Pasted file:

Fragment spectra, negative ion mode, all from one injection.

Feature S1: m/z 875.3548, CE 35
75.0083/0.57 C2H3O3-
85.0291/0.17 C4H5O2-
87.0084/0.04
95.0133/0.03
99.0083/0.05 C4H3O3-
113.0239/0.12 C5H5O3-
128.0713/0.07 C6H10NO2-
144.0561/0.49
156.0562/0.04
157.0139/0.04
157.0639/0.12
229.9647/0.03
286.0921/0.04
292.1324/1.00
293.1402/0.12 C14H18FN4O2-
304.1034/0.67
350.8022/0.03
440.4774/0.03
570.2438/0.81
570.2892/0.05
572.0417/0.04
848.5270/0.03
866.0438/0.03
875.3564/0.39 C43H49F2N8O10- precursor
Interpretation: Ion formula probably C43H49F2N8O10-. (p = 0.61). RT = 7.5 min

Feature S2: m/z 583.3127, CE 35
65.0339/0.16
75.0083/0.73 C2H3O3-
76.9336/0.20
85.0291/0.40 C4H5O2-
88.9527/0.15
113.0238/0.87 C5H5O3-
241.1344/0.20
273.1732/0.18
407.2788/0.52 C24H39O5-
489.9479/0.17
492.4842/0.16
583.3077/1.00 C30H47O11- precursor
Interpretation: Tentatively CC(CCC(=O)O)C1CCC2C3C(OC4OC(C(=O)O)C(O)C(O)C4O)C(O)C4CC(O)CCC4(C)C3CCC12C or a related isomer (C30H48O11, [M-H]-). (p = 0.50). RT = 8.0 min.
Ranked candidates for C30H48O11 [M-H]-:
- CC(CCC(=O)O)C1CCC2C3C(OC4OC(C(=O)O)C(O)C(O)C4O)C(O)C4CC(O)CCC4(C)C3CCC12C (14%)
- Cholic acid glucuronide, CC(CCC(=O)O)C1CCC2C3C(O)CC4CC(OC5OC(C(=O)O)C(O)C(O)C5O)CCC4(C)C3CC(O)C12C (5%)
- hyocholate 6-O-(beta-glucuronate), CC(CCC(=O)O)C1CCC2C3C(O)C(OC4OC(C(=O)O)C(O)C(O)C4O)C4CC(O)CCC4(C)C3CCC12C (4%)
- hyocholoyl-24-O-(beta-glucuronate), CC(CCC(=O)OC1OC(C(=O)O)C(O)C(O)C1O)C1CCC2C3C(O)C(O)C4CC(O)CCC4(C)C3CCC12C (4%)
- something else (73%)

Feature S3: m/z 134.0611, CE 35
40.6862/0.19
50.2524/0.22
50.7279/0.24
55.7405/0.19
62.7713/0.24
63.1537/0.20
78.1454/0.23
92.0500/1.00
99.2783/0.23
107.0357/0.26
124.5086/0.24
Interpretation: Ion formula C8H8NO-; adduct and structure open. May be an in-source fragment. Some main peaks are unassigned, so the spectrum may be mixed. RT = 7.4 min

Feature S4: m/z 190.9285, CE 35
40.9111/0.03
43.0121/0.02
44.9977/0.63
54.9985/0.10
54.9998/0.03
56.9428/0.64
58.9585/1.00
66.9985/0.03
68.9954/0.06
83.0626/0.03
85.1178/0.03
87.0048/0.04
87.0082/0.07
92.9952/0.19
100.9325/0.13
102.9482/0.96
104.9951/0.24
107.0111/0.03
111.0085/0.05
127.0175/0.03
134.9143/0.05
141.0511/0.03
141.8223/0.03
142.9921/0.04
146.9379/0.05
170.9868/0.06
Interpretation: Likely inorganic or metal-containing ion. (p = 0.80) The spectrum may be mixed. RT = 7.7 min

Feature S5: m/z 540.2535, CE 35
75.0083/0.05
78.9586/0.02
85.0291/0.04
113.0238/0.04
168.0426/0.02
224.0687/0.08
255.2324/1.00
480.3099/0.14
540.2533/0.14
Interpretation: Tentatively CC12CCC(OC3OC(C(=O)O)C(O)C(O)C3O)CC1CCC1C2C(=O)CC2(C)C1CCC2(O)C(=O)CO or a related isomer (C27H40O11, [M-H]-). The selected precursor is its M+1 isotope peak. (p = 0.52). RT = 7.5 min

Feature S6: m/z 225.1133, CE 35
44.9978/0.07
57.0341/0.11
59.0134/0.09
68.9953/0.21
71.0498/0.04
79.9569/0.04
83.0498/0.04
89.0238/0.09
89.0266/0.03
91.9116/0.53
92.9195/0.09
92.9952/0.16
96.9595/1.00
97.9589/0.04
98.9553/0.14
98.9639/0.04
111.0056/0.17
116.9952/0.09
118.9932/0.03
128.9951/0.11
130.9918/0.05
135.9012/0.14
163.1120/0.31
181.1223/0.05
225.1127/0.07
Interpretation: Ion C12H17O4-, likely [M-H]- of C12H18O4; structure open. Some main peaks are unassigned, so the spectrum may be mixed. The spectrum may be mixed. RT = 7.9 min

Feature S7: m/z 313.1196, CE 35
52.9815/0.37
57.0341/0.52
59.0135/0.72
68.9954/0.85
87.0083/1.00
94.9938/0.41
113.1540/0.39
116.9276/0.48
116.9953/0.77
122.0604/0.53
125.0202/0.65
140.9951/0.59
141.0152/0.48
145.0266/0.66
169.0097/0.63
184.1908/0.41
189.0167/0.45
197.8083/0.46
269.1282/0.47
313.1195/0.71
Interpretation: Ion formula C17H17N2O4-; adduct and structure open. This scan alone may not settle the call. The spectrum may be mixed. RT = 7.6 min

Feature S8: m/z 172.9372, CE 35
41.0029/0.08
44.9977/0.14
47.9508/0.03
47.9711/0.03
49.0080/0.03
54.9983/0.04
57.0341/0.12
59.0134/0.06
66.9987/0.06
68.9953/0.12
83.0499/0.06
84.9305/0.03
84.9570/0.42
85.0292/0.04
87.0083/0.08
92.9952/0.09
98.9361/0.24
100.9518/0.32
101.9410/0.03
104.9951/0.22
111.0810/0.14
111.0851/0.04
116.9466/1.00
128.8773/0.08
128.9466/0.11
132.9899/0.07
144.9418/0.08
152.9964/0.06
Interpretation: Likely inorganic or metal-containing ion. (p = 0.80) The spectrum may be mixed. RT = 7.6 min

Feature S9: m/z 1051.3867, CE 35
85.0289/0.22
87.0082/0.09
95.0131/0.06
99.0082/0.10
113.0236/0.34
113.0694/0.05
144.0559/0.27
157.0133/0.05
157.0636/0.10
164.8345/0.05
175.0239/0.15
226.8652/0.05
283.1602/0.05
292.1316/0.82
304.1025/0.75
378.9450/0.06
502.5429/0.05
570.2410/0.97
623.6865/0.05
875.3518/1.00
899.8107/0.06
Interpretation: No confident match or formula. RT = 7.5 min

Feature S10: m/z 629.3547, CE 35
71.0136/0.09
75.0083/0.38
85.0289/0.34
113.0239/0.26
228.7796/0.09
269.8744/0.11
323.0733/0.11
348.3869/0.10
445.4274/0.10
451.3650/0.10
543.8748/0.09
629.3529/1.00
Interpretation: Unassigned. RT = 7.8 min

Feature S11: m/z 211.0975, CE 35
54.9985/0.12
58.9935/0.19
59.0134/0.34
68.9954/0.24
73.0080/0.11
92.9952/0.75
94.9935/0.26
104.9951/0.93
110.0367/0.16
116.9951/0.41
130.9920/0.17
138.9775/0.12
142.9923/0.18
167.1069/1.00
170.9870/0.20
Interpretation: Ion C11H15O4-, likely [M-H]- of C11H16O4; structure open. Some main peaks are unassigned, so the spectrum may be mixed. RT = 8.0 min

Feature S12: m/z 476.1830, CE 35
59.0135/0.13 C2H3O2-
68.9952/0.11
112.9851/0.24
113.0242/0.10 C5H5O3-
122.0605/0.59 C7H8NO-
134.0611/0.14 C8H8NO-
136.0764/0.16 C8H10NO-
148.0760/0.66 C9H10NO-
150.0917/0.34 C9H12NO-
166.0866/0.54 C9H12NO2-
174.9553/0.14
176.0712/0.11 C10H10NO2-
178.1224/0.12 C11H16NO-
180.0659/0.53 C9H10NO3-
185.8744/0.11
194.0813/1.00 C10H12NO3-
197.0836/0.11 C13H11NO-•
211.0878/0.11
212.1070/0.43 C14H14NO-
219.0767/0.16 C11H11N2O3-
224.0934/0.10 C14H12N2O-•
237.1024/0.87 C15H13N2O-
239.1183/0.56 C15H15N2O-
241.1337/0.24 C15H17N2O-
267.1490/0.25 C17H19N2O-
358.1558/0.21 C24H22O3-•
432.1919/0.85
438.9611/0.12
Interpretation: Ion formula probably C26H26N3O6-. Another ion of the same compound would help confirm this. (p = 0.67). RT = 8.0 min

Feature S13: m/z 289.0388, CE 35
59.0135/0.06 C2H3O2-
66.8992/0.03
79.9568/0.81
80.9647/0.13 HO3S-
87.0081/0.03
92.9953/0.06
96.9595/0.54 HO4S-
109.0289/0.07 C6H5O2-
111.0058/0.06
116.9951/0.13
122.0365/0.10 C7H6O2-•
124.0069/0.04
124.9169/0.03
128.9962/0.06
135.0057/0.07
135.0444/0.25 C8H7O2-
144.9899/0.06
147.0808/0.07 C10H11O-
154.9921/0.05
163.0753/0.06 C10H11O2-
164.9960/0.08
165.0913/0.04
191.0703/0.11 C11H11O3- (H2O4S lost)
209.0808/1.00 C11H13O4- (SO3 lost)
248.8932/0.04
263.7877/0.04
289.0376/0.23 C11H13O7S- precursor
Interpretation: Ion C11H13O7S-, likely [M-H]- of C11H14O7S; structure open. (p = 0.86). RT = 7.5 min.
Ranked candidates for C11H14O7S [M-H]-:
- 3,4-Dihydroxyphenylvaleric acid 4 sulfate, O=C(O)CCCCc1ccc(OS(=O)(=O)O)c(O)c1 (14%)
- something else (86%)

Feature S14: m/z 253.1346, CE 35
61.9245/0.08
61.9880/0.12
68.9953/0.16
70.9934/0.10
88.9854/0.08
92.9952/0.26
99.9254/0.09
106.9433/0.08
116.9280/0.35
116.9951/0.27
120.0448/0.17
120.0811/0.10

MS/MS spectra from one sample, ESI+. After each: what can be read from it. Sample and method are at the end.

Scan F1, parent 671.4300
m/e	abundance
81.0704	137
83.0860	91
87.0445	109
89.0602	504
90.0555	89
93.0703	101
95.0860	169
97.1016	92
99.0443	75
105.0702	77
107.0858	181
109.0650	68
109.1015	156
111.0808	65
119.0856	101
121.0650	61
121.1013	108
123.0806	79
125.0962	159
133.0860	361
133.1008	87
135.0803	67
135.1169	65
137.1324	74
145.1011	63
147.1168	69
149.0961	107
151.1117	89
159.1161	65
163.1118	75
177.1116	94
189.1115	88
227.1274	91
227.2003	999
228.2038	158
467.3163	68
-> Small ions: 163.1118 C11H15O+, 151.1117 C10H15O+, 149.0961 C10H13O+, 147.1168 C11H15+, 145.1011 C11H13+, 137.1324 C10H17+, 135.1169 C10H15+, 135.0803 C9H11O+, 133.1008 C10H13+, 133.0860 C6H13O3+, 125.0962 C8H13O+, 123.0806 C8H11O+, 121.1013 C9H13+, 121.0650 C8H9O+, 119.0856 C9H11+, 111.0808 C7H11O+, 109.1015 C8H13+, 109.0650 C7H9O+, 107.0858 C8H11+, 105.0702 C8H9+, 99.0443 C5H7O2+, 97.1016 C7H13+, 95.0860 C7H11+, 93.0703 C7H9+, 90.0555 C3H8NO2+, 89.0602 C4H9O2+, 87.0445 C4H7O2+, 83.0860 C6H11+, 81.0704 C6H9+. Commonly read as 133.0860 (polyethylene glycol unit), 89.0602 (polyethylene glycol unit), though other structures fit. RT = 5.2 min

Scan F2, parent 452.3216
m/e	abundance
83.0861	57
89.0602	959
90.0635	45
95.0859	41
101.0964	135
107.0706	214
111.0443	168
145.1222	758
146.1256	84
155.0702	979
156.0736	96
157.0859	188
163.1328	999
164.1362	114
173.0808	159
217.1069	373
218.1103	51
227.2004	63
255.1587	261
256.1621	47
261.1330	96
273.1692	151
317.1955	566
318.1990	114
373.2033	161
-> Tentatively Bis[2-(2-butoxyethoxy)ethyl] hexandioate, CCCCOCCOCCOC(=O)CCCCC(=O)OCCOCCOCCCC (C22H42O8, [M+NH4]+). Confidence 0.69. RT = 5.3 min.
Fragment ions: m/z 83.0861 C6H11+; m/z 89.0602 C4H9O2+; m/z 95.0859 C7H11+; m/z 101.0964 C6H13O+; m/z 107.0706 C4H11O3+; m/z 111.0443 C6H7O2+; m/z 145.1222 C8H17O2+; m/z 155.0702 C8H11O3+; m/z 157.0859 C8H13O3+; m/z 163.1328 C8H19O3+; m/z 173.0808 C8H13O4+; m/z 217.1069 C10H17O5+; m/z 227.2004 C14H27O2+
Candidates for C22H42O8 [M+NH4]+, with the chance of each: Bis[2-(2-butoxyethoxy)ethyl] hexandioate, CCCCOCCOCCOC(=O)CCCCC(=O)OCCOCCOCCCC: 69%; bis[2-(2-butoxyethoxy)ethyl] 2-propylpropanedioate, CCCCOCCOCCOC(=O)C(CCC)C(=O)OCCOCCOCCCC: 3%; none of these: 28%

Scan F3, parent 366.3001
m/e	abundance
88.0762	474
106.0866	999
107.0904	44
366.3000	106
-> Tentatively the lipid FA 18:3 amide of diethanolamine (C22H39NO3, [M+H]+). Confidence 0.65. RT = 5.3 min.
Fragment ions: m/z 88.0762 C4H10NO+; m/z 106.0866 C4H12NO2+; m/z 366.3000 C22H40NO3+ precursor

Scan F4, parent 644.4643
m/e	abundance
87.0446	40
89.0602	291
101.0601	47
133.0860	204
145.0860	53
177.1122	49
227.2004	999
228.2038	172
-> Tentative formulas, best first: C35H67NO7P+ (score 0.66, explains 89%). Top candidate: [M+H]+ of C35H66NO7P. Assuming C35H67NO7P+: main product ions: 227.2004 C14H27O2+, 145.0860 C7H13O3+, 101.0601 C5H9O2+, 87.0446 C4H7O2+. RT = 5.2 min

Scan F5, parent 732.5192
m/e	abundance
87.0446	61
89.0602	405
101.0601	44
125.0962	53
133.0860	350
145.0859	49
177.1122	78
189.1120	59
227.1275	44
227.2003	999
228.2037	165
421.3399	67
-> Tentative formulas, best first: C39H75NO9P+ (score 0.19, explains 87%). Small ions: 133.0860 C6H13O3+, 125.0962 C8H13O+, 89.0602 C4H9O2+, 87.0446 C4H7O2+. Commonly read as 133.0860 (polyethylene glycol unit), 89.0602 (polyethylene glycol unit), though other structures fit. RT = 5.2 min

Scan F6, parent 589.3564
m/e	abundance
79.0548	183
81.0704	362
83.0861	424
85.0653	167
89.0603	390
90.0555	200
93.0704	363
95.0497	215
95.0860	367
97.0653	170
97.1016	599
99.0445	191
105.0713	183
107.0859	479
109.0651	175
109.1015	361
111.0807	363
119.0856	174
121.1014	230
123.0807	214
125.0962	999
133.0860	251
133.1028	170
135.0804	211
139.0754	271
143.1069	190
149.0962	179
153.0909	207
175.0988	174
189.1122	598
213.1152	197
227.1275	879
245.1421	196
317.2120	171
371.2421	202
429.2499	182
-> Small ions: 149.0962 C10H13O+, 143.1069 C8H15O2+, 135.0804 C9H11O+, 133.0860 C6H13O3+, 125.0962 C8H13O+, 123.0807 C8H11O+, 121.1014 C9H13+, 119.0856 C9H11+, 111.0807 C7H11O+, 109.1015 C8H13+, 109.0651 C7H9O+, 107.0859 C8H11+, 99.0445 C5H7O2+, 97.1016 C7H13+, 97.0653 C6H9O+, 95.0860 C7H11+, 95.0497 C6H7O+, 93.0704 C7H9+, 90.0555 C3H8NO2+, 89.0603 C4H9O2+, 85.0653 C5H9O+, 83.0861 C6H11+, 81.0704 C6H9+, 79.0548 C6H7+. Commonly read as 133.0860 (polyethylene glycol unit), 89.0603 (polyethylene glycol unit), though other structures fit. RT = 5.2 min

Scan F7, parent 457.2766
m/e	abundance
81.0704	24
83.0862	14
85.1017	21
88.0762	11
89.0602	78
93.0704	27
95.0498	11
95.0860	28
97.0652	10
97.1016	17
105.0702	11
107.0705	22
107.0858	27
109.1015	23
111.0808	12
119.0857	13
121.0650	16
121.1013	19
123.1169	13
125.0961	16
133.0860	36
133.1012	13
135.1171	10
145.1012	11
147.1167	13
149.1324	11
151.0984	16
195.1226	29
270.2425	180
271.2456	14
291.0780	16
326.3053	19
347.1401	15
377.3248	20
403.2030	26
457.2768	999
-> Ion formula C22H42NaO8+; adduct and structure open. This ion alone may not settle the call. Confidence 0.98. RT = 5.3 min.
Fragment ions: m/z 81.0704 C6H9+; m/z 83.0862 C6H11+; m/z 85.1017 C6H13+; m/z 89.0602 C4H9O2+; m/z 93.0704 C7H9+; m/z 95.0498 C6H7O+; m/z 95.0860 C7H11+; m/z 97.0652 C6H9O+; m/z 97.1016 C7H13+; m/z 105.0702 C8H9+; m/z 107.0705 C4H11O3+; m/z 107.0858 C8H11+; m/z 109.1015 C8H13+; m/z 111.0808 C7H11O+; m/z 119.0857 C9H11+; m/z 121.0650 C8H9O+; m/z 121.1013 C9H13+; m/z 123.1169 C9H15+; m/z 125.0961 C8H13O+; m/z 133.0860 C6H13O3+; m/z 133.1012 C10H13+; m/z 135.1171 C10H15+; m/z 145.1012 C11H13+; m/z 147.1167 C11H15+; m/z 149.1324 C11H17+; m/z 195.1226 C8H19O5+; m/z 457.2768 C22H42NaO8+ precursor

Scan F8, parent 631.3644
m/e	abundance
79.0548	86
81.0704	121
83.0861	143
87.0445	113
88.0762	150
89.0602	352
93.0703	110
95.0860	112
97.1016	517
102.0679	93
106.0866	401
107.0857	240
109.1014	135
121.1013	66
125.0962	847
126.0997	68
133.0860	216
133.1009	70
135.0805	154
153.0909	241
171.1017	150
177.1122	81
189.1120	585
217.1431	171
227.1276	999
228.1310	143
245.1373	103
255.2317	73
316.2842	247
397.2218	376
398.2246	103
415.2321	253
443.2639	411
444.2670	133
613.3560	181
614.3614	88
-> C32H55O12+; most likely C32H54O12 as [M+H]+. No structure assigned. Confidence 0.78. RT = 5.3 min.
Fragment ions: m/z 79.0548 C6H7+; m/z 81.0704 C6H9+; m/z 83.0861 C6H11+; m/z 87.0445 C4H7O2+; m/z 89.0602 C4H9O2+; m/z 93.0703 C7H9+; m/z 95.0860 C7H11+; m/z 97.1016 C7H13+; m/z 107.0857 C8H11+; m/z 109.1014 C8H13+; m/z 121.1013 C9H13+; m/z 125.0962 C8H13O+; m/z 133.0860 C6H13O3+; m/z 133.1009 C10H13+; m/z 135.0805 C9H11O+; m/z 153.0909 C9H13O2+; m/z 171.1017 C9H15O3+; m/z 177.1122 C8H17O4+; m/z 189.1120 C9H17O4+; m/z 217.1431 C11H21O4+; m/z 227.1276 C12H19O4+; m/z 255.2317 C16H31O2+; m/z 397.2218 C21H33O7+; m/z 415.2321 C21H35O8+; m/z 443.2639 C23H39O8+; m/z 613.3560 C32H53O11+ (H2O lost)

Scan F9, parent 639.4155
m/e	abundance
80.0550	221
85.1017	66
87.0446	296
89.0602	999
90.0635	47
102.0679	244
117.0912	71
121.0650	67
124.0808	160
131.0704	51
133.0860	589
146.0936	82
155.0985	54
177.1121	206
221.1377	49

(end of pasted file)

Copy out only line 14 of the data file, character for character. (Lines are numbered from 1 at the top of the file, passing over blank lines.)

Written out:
229.9647/0.03